Friday night was spent at the de Young which is apparently doing their best to make a night at the museum an experience for everyone with what looked, felt and was dressed up like a rave.
Luckily, we were at the other side of the museum where the music of choice was the jazz instrumentation of Hafez Modirzadeh alongside selections from Nathaniel Mackeyâ€™s Splay Anthem, which I have heard great things about and seen on many a bookshelf for quite a long time but never got a chance to get to.
This reading was perfect in every way. Mackey got straight to business and delivered a seamless (no banter) set that started off with the â€œsoon comeâ€ and ended with â€œthe word kept coming up.â€ In between was a cyclical journey going back and forth between Mackeyâ€™s â€œWeâ€ (more on that in a sec) and their experience with place and how that translated into language. Mackeyâ€™s We could be either from â€œEgypt or Tennesseeâ€ but it didnâ€™t matter since the â€œcement skyâ€ they were under provided little or no fruit (â€œbread we broke with hammersâ€). From there the persistent question popped up: â€œWhat if am?â€ Not an examination of the self – as in What if I am? – but another examination of situation and whether the We was in danger (â€œgas, weâ€™d sworn it wasâ€) or out of danger (â€œsinging, some called itâ€) and whether that even mattered at all (one of my favorite lines of the night: â€œthat we were there, but not there, was no reliefâ€).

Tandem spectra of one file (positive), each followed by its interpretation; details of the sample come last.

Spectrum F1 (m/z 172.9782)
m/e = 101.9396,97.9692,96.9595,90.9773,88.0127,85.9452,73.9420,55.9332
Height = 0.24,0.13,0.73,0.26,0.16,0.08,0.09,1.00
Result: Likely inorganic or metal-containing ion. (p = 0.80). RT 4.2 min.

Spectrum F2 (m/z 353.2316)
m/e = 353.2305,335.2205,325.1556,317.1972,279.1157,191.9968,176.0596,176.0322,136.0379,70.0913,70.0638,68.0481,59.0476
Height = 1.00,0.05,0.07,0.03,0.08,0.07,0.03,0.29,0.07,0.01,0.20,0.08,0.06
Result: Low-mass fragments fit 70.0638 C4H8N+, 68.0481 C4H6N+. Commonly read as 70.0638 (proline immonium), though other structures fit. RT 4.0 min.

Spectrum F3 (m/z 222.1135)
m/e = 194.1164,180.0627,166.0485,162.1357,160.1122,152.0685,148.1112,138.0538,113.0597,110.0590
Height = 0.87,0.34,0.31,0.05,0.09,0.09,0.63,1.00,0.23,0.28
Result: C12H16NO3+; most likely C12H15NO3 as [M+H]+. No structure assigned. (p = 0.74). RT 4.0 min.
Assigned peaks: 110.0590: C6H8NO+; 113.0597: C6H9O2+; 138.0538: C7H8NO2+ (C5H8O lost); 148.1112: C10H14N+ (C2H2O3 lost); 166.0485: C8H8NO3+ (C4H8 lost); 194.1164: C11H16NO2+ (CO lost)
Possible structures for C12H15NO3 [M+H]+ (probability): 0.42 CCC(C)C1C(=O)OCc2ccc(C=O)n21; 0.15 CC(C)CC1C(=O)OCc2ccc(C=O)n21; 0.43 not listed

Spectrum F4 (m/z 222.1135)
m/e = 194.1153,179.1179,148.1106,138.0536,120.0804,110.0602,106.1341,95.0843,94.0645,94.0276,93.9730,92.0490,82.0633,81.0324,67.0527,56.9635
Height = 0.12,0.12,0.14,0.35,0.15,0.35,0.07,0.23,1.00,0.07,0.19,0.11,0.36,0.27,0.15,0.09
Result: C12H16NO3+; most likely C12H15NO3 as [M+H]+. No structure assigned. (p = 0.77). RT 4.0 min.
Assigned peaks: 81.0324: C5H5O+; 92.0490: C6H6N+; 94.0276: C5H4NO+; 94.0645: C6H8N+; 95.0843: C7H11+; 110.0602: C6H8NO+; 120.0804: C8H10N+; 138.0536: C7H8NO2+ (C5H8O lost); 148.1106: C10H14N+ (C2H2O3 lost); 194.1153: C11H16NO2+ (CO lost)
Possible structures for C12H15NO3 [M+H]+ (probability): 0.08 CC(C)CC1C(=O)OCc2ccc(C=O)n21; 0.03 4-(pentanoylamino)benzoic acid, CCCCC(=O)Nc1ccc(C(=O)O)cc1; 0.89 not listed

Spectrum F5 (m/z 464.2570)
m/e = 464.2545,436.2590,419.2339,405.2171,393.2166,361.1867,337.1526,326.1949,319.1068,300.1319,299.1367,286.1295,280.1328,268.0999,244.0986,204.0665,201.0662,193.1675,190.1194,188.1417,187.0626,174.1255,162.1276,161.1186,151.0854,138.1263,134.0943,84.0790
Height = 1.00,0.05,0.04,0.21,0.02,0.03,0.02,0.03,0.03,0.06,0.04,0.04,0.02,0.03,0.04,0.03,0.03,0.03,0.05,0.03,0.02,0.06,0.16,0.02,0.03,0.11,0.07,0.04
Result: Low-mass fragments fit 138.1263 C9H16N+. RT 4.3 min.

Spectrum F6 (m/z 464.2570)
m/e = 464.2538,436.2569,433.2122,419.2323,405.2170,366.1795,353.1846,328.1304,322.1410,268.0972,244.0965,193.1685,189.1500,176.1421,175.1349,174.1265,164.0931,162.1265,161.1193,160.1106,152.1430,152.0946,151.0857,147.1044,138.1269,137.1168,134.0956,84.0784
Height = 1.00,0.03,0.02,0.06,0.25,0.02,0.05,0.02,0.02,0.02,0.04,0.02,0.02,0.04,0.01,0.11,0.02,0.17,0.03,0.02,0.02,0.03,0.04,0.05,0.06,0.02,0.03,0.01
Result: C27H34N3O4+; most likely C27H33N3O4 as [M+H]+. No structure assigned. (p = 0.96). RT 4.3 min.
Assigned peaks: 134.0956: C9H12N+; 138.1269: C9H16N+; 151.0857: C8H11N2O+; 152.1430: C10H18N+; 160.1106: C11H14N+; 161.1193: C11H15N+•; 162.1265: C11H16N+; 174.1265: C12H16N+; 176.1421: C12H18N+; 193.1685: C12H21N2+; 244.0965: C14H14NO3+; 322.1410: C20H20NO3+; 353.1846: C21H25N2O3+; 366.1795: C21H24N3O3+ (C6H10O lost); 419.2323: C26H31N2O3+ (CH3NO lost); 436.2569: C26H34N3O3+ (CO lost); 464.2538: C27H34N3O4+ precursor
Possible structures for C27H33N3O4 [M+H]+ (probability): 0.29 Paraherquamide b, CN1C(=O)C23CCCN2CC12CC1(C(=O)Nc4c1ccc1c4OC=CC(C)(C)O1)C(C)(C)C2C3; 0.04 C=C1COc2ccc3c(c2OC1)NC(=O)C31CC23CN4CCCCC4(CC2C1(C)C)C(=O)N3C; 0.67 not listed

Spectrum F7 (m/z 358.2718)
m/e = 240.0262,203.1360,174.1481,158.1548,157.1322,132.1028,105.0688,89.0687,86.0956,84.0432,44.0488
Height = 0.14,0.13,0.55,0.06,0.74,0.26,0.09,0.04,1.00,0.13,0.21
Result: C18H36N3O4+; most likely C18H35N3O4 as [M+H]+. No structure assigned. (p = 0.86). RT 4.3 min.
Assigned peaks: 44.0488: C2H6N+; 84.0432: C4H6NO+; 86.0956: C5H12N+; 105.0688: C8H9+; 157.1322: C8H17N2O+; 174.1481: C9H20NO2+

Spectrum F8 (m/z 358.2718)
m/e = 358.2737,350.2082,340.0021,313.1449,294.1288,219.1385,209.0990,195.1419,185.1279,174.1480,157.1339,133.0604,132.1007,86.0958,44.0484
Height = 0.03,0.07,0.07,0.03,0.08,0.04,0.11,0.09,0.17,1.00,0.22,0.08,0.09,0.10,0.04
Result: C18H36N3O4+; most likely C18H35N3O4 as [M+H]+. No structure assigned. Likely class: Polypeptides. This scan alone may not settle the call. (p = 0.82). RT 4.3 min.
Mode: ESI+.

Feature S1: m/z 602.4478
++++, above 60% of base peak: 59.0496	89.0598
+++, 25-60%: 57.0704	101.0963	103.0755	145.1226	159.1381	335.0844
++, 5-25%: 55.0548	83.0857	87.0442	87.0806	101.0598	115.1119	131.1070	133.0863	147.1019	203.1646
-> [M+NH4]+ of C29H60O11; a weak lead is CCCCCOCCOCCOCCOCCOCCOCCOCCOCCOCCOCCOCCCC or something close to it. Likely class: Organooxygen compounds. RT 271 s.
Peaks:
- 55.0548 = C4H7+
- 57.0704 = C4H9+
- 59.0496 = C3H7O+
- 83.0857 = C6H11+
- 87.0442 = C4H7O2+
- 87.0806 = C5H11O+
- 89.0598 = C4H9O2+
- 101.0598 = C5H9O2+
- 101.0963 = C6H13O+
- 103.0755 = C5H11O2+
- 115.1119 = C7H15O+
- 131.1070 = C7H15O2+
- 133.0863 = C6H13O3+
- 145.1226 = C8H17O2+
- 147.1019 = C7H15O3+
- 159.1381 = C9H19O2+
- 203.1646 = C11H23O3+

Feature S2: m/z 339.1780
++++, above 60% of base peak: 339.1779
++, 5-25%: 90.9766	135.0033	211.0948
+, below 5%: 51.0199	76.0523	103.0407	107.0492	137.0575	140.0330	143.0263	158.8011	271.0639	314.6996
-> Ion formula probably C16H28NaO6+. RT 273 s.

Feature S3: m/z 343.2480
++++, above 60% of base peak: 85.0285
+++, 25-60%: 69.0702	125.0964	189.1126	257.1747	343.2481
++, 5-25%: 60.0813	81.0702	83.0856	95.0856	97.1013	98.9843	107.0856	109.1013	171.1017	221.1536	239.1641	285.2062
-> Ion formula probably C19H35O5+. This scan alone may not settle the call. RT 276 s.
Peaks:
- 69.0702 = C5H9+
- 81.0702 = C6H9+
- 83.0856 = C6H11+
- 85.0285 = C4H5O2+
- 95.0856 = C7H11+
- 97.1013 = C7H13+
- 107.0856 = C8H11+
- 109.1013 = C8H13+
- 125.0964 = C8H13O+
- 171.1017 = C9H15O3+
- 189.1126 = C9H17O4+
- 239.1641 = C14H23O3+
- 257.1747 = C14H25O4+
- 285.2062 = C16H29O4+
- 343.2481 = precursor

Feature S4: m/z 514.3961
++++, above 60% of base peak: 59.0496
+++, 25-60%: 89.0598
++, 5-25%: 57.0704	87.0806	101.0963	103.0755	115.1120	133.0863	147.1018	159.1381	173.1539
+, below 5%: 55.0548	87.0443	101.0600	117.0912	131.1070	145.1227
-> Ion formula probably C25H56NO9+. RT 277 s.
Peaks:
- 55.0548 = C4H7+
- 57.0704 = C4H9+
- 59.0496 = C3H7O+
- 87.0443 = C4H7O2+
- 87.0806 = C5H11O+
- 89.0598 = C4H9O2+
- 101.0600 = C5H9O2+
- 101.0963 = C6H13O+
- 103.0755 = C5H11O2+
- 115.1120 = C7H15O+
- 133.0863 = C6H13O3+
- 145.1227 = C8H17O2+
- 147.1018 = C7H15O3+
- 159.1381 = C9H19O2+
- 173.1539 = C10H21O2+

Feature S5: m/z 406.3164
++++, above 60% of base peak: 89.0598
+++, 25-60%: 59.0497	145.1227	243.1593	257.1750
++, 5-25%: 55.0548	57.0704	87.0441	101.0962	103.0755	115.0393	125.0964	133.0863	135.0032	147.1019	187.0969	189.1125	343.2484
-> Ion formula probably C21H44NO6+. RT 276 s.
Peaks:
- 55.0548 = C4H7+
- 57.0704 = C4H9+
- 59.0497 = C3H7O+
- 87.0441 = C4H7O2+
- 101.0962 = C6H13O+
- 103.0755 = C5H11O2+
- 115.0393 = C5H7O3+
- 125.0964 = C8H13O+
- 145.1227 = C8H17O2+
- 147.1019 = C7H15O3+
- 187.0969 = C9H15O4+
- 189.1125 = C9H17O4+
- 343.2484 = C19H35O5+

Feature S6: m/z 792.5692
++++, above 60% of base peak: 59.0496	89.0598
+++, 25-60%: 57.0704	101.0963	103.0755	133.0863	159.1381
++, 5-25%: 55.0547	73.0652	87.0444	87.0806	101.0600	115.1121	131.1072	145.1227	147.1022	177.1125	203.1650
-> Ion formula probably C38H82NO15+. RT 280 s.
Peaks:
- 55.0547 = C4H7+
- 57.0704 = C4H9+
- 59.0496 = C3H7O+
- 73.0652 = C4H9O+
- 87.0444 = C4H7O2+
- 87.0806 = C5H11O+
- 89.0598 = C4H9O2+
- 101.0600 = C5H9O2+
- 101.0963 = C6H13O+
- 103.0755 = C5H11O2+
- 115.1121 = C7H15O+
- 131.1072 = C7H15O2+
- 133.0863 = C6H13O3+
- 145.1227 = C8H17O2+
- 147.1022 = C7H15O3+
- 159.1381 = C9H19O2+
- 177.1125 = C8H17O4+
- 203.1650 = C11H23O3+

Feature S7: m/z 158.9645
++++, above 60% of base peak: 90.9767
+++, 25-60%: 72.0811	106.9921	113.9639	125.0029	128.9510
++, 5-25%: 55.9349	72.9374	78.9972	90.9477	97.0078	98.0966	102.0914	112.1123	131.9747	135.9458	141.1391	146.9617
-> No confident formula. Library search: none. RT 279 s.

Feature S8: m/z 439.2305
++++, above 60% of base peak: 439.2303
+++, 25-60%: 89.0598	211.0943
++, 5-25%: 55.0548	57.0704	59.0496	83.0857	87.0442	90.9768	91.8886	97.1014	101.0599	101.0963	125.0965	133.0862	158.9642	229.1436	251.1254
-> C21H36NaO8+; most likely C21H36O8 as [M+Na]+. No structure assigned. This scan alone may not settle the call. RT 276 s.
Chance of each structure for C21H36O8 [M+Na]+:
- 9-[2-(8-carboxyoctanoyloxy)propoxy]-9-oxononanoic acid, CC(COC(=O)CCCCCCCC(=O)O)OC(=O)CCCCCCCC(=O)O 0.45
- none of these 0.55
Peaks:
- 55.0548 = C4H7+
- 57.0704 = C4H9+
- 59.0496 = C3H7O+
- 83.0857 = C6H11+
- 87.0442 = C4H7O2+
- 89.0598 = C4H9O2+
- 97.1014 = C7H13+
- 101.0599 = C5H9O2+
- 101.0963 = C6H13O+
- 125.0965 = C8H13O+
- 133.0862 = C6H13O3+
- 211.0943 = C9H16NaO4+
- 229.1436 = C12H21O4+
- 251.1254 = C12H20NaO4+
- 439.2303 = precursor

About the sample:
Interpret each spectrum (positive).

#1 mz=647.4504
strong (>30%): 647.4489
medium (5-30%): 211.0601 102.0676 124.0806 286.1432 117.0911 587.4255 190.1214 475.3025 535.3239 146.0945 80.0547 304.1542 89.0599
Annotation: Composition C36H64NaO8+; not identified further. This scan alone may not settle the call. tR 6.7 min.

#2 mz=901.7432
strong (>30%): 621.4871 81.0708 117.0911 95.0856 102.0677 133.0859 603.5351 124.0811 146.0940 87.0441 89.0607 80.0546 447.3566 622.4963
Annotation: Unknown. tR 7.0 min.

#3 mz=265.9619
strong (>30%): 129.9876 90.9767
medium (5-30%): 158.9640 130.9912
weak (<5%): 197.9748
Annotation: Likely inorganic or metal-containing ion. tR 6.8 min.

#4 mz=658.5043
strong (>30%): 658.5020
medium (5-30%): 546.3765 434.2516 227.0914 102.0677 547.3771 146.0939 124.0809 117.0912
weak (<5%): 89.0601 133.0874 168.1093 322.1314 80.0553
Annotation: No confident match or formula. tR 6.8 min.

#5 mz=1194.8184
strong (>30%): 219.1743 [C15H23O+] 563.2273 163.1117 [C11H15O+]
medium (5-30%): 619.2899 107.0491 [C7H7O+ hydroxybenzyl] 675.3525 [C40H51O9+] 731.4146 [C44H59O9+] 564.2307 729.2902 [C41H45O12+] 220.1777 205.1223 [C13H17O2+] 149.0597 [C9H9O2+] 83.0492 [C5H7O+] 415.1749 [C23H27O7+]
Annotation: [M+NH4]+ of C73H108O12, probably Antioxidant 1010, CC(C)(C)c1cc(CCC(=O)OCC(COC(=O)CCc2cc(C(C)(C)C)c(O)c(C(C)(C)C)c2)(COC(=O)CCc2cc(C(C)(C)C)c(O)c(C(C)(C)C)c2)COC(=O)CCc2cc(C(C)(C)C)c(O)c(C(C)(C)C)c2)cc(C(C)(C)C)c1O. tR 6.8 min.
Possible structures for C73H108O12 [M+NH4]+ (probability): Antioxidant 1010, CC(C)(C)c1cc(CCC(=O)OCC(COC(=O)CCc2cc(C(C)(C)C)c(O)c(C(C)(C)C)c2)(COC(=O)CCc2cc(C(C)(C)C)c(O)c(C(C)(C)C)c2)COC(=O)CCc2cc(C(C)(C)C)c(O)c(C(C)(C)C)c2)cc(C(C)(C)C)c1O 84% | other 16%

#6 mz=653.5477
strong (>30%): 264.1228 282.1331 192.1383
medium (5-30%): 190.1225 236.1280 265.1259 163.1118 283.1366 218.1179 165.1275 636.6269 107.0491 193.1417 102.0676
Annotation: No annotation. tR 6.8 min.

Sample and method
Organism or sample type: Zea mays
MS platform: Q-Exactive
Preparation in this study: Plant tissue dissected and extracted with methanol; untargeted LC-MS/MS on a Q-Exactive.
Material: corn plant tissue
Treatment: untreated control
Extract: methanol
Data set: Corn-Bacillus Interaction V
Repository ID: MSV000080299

Mackey then swept into a Biblical undertow (citing both â€œthe apocryphal sheâ€ and â€œthe he they sang ofâ€) that brought us into a Babel-ish moment (where â€œtranslating the songâ€ and â€œthe motion of tonesâ€ was key) and then finally bringing it all together (â€œroom and world meant the same,â€ a line I keep reading as room & word but thatâ€™s just me). Mind you, all this was only one movement from Splay Anthem.
Now, I could be off on some of these lines since they are all from my personal journal, which I was scribbling into all the way through, and I could be off on my interpretation, since this was the first time I have heard any of Mackeyâ€™s work, but this is what I picked up on this beautiful live reading. This just reinforces some of my thoughts on live reading and its affect on audience.
Modirzadehâ€™s music was spot on and blended perfectly, not only with Mackeyâ€™s poem but also his pauses.
The Q&A that followed was equal parts about process and mysticism, two terms that may be incompatible but both Mackey and Modirzadeh explained that the two do not have mutually exclusive.
â€œIt has been a real challenge to be a person in love with language but on to the fact that language misleads us in many ways.â€
â€œWe are all in the state of becoming one another.â€
I was able to ask Mackey a little bit about his use of We and what of his relationship with the poetic â€œIâ€.
â€œReluctantâ€ was his response when talking of the â€œIâ€ and then he proceeded to explain how the We is his pronoun of choice and how it affected his work. â€œWe spoken here. Aqui se habla we,â€ was how Mackey summed it up.
I love readings like this, where so much care goes into the poems, presentation and process to make it seem almost effortless but then to know that there is effort and that lesson effort can be extended from one artist to the next. Readings like this make me say â€œI want to know what that poet knows.â€ â€œI want to learn from this writer.â€ â€œDamn, I wish I wrote that.â€ And, even better yet, â€œYou know what? I am going to try to write like that.â€
Iâ€™ll end with a final quote from Modirzadeh and a poem (which is my response to Writing Assignment #5) celebrating the We.
â€œThis is a continuation of the conversation we were having.â€
Poem was here. Can now be found in BorderSenses-Summer 2008.